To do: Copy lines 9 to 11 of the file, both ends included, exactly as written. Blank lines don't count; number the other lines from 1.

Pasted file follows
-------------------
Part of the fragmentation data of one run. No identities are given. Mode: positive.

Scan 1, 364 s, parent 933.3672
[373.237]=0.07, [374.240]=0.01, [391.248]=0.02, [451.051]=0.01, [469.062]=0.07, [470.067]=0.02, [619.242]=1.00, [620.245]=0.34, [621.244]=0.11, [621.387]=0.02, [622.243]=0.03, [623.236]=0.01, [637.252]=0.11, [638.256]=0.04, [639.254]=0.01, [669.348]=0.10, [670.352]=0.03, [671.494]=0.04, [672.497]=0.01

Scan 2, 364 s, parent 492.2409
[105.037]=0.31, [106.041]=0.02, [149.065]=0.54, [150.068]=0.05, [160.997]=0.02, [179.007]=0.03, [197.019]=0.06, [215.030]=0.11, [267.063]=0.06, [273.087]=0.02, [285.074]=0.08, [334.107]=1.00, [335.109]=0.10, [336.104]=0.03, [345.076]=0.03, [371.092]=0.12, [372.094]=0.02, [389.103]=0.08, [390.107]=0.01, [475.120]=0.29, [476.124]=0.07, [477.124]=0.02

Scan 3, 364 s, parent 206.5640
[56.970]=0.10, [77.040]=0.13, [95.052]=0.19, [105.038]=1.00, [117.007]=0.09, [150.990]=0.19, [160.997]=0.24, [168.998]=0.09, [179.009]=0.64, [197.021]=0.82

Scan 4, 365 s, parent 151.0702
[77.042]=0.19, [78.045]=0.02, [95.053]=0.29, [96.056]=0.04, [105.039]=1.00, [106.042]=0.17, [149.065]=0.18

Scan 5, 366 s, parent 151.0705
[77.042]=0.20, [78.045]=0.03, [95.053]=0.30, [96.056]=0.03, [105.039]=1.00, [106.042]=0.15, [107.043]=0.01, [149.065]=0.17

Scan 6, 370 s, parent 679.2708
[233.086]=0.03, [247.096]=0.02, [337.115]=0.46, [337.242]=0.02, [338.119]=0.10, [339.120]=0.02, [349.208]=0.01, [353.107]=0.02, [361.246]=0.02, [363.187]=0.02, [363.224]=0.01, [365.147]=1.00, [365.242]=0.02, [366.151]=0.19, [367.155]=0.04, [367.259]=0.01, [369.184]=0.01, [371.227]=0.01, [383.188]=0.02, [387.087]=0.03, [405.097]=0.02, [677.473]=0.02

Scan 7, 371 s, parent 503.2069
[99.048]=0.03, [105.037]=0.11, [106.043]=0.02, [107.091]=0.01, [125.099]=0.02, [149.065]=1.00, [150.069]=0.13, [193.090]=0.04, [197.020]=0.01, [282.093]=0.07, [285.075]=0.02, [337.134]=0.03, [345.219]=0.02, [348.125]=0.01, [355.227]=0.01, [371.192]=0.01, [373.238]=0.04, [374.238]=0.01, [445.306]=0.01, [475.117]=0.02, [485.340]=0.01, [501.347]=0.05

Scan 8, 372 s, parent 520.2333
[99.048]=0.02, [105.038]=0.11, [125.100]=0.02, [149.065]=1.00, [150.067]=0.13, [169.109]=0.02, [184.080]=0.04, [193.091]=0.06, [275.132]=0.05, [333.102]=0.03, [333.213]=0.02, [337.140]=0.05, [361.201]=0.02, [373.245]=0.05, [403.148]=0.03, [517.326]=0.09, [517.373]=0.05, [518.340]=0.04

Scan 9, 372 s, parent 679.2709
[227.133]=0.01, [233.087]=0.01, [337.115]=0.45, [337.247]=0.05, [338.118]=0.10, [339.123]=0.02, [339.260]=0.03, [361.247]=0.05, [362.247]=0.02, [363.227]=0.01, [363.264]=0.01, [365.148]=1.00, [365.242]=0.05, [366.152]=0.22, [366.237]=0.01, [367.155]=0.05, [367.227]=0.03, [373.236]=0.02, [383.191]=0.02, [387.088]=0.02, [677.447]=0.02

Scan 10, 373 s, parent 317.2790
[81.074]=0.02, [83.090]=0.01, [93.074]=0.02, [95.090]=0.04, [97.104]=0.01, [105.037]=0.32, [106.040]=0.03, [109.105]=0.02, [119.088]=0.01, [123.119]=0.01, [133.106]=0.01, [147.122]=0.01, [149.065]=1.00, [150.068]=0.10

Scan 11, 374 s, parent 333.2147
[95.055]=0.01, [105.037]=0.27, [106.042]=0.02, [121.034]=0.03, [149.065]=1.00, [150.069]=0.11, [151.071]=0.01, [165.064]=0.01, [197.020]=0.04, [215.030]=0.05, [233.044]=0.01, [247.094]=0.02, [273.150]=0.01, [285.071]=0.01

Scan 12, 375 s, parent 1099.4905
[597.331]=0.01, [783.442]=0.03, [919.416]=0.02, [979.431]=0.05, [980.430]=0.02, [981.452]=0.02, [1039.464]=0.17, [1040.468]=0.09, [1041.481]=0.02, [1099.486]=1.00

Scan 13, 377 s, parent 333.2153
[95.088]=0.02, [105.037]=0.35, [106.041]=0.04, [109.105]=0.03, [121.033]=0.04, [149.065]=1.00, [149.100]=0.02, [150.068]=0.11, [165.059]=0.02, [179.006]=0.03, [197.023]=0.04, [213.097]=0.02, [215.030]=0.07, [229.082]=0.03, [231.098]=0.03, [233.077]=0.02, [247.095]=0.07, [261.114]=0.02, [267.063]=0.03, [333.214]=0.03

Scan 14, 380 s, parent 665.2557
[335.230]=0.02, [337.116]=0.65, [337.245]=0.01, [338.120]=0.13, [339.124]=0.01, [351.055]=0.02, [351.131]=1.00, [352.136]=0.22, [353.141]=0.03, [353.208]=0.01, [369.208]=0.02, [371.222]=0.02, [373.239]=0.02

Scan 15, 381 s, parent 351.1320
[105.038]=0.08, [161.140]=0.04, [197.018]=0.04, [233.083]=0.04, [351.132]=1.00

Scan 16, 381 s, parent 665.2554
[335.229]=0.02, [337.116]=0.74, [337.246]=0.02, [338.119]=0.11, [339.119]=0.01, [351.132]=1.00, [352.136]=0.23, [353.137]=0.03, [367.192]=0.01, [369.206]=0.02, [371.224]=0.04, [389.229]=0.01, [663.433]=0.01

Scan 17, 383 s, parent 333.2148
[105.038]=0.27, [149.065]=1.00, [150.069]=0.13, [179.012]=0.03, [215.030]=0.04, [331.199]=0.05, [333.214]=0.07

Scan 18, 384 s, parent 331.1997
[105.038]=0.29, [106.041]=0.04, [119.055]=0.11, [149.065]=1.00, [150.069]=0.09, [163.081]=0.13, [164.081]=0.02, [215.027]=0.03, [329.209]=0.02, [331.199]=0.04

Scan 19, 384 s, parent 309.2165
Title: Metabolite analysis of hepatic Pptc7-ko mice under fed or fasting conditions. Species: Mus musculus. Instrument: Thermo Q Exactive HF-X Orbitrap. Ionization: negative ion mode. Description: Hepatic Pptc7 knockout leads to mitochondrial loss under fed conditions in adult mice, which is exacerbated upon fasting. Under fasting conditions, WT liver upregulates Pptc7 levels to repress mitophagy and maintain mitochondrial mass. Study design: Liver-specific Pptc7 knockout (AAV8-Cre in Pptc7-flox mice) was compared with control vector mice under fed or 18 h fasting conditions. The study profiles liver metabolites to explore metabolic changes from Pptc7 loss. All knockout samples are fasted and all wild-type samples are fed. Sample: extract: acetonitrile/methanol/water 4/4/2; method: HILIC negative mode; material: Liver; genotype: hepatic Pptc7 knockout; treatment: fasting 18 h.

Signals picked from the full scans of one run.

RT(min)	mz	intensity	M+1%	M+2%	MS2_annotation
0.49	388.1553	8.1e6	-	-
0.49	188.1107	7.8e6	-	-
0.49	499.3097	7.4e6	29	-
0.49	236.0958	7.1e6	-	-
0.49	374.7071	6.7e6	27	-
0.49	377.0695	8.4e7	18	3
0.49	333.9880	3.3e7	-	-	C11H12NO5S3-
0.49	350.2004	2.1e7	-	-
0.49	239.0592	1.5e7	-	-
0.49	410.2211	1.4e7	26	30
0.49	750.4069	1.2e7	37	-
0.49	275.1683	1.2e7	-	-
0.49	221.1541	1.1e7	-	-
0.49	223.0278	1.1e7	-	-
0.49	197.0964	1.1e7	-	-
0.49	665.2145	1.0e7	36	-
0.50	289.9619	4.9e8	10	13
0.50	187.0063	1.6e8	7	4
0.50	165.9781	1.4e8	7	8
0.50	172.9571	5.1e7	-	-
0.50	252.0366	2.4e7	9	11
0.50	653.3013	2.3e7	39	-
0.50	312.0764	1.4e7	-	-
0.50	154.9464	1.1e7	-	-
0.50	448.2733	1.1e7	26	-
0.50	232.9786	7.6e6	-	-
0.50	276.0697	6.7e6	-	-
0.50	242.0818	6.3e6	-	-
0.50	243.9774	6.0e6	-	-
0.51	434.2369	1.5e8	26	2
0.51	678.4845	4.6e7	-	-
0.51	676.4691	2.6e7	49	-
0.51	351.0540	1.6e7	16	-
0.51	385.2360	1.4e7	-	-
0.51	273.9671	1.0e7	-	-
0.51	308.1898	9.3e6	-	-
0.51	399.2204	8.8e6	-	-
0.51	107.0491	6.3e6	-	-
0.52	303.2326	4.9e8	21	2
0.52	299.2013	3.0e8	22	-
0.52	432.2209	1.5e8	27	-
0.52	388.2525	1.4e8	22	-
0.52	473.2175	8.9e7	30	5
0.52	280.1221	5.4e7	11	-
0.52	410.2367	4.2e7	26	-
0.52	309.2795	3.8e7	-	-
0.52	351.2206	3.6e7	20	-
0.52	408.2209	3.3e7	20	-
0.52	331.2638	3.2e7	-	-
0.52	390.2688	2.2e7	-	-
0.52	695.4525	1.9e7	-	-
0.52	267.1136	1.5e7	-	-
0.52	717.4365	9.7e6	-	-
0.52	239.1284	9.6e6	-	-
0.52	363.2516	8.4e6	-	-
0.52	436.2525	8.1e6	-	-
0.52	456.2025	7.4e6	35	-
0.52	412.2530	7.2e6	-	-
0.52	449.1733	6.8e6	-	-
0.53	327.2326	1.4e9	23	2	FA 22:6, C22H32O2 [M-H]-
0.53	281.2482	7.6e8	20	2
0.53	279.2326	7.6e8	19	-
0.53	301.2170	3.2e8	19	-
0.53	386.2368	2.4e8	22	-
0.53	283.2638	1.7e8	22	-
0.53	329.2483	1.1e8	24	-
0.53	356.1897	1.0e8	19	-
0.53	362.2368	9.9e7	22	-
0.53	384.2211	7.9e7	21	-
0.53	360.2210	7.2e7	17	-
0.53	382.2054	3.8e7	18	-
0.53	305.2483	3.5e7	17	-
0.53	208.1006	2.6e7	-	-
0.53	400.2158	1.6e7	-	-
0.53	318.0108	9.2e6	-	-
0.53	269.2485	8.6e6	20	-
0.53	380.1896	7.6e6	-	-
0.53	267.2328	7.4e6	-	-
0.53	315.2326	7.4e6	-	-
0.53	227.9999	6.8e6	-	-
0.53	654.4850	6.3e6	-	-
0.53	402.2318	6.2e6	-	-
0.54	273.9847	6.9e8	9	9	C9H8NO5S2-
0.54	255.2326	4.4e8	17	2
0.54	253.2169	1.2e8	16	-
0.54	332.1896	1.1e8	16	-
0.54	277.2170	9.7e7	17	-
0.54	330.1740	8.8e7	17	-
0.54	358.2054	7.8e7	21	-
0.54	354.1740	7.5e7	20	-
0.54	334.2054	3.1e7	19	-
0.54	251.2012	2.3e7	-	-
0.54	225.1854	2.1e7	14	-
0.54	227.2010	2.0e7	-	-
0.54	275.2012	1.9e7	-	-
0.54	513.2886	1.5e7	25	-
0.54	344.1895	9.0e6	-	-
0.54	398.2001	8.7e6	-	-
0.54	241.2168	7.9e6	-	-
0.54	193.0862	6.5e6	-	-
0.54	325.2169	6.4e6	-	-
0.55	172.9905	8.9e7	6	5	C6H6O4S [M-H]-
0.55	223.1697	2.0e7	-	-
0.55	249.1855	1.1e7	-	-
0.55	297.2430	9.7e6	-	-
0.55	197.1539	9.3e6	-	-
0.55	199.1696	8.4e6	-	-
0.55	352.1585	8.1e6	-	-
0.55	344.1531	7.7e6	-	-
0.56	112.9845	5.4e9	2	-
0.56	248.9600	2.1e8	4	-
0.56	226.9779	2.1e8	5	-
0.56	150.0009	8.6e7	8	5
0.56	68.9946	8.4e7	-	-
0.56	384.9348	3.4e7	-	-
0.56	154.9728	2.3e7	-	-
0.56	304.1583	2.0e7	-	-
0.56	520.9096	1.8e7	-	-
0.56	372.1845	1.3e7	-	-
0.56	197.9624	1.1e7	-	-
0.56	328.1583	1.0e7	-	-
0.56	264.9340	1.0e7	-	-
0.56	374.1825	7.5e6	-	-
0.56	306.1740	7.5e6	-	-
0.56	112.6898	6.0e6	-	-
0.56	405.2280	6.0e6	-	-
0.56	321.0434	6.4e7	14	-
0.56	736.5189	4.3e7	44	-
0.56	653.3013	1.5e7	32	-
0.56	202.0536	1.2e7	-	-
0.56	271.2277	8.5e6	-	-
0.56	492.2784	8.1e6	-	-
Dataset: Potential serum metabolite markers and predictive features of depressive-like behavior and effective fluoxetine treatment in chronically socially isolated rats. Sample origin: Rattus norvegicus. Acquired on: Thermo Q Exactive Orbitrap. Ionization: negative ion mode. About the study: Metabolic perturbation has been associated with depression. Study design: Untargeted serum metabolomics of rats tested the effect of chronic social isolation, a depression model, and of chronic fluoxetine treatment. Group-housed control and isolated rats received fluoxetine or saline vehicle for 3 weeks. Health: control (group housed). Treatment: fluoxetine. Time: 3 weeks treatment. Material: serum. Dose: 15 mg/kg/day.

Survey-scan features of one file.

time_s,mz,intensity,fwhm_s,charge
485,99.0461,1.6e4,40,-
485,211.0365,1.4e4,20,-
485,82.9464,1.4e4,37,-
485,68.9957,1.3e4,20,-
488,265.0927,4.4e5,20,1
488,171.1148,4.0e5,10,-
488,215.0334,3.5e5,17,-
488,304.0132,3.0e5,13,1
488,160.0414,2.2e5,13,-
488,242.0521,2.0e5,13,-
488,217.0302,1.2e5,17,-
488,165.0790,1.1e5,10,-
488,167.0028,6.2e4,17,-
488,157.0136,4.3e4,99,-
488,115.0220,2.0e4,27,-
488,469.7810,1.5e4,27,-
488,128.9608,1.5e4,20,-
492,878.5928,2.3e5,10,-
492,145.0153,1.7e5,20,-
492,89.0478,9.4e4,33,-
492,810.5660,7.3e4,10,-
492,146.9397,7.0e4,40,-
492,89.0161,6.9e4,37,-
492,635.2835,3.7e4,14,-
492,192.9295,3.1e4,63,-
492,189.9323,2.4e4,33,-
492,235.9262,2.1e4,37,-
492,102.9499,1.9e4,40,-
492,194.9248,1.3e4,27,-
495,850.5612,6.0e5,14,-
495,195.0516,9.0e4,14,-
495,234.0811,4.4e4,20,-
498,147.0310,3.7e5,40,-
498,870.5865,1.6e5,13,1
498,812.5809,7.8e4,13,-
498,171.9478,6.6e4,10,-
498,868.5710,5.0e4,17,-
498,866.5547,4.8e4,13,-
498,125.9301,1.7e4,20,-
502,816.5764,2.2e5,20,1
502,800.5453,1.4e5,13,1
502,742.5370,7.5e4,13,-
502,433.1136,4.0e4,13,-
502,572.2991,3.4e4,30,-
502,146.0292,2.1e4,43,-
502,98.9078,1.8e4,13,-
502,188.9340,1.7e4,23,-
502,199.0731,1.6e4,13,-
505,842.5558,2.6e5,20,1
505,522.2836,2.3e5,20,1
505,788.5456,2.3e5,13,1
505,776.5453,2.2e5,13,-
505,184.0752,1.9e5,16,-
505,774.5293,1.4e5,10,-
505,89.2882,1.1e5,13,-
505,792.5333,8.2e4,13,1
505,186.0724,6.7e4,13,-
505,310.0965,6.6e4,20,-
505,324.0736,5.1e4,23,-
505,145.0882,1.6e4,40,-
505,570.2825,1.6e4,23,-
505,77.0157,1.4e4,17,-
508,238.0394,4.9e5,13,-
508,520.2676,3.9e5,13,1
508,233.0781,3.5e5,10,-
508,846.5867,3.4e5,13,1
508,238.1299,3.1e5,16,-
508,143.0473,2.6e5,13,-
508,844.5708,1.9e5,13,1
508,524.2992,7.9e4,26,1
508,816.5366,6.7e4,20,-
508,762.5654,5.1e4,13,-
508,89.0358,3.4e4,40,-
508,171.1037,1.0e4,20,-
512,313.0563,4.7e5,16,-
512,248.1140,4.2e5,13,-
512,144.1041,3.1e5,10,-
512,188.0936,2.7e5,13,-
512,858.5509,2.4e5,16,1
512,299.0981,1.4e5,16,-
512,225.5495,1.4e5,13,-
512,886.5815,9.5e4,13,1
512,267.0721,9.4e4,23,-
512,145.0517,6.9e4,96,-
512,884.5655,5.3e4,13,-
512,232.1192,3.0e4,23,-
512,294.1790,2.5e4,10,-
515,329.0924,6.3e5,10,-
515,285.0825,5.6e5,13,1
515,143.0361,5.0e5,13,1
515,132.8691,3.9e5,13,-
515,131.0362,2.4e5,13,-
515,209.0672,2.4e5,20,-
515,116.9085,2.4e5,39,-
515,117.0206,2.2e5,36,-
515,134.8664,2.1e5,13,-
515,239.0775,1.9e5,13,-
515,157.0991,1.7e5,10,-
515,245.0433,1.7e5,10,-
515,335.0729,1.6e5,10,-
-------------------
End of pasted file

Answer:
[77.042]=0.19, [78.045]=0.02, [95.053]=0.29, [96.056]=0.04, [105.039]=1.00, [106.042]=0.17, [149.065]=0.18

Scan 5, 366 s, parent 151.0705
[77.042]=0.20, [78.045]=0.03, [95.053]=0.30, [96.056]=0.03, [105.039]=1.00, [106.042]=0.15, [107.043]=0.01, [149.065]=0.17